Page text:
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If you want to improve your marketing skills, I recommend that you read Eric Ries’ “The Lean Startup: How Today’s Entrepreneurs Use Continuous Innovation to Create Radically Successful Businesses”. This book is considered a classic in the startup community, with many useful takeaways.

One that stands out to me, in particular, is Ries’ statement that “strategy is based on assumptions.”

Ries notes:

“Every business plan begins with a set of assumptions. It lays out a strategy that takes those assumptions as a given and proceeds to show how to achieve the company’s vision. Because the assumptions haven’t proved to be true (they are assumptions, after all) and in fact are often erroneous, the goal of a startup’s early efforts should be to test them as quickly as possible.”

This passage resonates with me as it efficiently summarises the challenge of planning in the very early days of business. You need to repeatedly test your underlying assumptions until you understand which are correct, and which need updating.

This should be more than a one-off process, as you need to repeat this process whenever you are planning to offer a new product or service.

It is our nature to take half-remembered experiences and turn them into assumptions or guesses. We often fail to undertake the appropriate testing and questioning that is required to make business decisions based on more than just subjective opinions.

I see this assumption-checking as a core function of marketing. We, as marketers and business owners, need to understand our audience as well as we possibly can. We need to do this if we want to successfully generate results. We need to test both the businesses and our very own marketing assumptions.

So what assumptions should we all be testing? I would love to see us all test very basics of our product ideas and strategy, such as:

  • Is there an actual need for the product in the market you wish to serve?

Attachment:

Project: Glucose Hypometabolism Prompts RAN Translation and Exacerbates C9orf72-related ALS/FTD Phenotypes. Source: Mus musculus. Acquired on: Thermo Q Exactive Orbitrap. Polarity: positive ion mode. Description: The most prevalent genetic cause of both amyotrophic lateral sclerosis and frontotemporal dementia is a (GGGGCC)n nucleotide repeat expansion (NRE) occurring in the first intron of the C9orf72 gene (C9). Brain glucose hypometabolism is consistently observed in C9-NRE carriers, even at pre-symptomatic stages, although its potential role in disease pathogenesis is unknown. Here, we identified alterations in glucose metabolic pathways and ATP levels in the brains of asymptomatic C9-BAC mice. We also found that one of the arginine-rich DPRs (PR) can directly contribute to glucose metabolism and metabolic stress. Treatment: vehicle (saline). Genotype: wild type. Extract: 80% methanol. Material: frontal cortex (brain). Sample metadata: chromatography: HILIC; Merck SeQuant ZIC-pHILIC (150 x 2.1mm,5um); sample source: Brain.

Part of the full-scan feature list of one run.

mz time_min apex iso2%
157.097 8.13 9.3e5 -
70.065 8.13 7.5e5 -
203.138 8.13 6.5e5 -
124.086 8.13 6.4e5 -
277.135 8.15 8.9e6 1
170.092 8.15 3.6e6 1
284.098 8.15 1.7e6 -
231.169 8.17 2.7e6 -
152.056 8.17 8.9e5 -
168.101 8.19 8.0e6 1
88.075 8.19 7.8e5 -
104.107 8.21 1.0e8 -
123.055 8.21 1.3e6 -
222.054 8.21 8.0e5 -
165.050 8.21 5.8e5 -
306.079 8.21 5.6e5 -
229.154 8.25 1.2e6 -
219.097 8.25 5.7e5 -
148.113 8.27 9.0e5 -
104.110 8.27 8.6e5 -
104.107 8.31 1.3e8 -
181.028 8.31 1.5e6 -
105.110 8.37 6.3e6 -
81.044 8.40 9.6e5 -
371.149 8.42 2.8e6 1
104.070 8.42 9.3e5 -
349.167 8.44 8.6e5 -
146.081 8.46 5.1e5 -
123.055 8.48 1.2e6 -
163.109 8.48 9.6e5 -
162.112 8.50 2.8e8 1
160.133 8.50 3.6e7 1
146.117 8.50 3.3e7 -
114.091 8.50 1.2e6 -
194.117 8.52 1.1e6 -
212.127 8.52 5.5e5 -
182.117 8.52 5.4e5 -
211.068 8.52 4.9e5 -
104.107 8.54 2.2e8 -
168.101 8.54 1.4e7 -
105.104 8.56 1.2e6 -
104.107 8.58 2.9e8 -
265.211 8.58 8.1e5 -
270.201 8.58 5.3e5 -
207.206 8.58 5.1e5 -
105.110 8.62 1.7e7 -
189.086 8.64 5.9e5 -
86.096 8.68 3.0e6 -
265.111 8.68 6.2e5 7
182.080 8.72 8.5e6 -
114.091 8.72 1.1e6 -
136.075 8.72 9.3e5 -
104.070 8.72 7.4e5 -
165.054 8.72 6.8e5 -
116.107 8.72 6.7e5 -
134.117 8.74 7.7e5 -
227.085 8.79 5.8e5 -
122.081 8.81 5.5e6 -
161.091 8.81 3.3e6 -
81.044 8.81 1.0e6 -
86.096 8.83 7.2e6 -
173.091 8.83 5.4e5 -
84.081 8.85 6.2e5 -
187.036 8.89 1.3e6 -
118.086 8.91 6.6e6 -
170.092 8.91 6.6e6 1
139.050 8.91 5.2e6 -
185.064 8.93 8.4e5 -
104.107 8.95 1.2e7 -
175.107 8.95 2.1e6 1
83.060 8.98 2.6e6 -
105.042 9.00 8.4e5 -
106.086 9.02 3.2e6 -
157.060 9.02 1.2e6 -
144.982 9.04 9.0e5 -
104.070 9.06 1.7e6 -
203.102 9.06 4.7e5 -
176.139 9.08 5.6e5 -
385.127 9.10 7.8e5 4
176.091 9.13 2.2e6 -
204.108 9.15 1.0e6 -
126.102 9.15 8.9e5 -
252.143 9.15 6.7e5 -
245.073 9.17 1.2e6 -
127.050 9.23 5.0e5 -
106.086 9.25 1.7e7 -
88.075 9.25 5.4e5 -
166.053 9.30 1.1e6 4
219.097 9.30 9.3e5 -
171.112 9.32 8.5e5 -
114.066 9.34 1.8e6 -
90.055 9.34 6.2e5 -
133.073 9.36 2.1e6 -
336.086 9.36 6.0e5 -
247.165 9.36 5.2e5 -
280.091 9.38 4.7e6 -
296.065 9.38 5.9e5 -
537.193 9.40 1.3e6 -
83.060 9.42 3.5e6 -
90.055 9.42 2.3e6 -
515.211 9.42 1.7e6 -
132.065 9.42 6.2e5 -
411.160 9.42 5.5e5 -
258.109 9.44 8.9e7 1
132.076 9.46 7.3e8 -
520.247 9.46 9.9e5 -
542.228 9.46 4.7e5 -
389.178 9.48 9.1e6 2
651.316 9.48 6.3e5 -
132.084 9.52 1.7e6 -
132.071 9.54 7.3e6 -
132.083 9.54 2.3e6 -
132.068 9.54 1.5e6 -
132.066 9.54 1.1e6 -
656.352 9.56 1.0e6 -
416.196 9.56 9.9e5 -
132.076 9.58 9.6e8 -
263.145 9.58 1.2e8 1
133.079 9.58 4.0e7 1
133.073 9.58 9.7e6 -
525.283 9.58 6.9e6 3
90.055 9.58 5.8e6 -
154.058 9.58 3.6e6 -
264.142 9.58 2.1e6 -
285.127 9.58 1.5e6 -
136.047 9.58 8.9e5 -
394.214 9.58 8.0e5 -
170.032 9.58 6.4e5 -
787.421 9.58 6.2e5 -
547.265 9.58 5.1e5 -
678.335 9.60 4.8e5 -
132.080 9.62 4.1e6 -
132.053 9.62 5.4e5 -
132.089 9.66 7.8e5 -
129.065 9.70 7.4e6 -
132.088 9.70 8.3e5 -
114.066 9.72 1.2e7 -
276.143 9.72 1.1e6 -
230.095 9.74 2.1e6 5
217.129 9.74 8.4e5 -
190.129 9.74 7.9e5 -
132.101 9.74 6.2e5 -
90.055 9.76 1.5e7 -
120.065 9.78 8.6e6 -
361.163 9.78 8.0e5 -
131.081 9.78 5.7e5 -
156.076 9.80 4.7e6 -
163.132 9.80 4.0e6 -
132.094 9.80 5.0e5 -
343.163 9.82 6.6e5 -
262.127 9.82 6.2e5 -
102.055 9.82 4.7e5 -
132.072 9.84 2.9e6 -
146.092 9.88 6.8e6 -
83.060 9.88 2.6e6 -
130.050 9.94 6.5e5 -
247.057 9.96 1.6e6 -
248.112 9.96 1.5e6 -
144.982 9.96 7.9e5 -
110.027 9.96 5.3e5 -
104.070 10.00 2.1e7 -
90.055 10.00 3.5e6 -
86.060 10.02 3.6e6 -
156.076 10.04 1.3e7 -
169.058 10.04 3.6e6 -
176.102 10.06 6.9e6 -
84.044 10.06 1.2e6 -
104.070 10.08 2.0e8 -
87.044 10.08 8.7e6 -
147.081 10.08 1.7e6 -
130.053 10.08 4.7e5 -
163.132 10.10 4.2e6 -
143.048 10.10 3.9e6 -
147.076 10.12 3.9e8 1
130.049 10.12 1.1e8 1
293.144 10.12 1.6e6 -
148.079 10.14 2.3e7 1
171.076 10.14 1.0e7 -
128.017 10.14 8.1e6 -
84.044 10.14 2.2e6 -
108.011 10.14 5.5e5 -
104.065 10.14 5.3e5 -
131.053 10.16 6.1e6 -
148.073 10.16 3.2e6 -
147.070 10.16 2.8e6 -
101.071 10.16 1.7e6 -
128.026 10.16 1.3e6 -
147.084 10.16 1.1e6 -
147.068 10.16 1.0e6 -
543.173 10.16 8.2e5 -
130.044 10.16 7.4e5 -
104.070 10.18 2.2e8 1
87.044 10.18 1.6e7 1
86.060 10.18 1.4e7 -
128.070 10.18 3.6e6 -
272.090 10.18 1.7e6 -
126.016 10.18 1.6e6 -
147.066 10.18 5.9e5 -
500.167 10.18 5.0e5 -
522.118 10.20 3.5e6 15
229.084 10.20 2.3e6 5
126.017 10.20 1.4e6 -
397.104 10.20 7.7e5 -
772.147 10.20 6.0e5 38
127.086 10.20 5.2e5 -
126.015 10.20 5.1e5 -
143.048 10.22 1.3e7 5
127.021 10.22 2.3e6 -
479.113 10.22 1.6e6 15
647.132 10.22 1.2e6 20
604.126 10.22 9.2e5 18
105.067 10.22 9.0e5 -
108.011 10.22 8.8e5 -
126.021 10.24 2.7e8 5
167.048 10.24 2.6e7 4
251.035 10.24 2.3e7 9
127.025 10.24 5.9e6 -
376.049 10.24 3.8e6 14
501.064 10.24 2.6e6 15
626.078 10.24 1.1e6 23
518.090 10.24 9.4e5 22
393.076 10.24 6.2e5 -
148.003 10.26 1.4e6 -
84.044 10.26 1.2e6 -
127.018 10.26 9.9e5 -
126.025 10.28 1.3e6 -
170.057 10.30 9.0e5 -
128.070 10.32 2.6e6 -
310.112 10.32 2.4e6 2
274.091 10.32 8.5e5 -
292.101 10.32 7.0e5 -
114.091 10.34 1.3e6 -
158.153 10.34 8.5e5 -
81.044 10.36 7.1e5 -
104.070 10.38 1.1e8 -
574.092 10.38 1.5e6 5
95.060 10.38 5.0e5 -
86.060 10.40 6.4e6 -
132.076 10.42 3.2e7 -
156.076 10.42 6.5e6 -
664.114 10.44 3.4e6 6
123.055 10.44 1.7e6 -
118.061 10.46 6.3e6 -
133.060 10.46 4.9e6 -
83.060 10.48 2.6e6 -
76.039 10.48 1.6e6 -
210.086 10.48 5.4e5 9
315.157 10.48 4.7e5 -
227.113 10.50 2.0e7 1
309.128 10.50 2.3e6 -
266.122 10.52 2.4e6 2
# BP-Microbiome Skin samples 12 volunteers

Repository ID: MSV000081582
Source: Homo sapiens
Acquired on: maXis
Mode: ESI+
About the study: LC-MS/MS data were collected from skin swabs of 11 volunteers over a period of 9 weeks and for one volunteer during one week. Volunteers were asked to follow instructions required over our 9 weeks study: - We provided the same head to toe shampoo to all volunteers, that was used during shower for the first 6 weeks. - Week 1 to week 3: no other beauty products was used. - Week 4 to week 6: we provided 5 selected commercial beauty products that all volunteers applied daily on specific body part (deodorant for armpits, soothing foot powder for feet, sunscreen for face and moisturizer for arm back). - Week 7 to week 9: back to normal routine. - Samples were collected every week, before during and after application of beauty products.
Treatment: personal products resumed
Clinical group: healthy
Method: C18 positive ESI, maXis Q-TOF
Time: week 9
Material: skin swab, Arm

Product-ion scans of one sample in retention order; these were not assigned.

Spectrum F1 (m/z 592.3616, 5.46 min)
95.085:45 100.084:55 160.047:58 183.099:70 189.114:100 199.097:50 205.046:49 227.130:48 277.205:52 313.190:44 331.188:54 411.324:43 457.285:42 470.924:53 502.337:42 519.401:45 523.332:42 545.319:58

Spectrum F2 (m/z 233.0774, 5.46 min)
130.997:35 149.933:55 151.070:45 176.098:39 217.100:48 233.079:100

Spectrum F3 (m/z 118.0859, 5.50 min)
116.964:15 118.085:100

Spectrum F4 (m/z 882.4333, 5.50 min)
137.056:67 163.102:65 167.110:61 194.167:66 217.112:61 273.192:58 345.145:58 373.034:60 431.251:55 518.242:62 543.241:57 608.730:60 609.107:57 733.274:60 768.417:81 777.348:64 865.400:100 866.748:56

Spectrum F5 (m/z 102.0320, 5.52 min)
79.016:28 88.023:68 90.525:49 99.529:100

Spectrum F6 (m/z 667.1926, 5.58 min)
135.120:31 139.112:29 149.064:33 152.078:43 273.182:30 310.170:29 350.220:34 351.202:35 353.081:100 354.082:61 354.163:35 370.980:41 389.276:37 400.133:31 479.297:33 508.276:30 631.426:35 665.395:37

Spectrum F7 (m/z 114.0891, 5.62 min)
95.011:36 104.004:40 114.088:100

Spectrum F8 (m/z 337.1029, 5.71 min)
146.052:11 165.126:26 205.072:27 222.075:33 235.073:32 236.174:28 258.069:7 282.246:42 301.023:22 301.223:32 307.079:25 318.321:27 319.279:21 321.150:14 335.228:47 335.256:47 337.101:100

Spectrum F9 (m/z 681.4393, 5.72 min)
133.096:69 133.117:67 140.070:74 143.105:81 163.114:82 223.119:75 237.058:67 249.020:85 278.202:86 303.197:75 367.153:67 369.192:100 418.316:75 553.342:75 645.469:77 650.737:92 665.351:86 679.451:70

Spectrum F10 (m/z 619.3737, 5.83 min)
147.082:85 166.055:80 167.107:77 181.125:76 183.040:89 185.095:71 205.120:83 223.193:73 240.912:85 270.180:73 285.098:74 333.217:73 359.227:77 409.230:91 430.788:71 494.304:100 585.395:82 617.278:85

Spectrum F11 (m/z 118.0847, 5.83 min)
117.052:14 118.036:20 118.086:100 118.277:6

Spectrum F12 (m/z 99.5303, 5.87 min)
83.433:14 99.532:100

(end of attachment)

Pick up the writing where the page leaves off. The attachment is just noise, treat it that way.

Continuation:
• Is anyone within the target audience excited about the product or is it just you?
  • Does the product serve a real-life pain point or problem that the intended audience has?
  • Is the audience you want to service large enough to sustain a business with the revenue you want?
  • How much is your intended audience actually willing to pay for your product/service?
  • Where does the value you see in your product and your audience sees in it overlap?

Testing these assumptions may seem hard, especially in the early days of a business when there is little budget and many things are competing for your attention. But it’s not. It’s simple. You need to get out there and talk to the people you wish to sell your products and services to.

I often think this is the biggest challenge of modern-day marketers. We generally work on devices behind the scenes, tucked away from customers. Because of this, I suspect we have developed a fear of actually getting out there and talking to the people we’re trying to help.

You can, of course, use a variety of digital tools and conduct digital surveys if you have an appropriate list and the relevant permissions. This includes products such as Google Forms, MailChimp and other platforms, but nothing beats a face to face conversation where you can see body language as well as hear the response.

It’s one of the greatest challenges of digital marketing. As marketers, we need to get out from behind our screens and interact with people on a 1:1 basis to truly understand how we can help them. But most of us spend time doing anything but this.

It’s this in-depth audience understanding that enables us to market effectively.

If you haven’t already, take the time to read The Lean Startup. I’d love to hear your thoughts.

You can also take a look at the other books I recommend in our article on the best marketing books, which we keep regularly updated.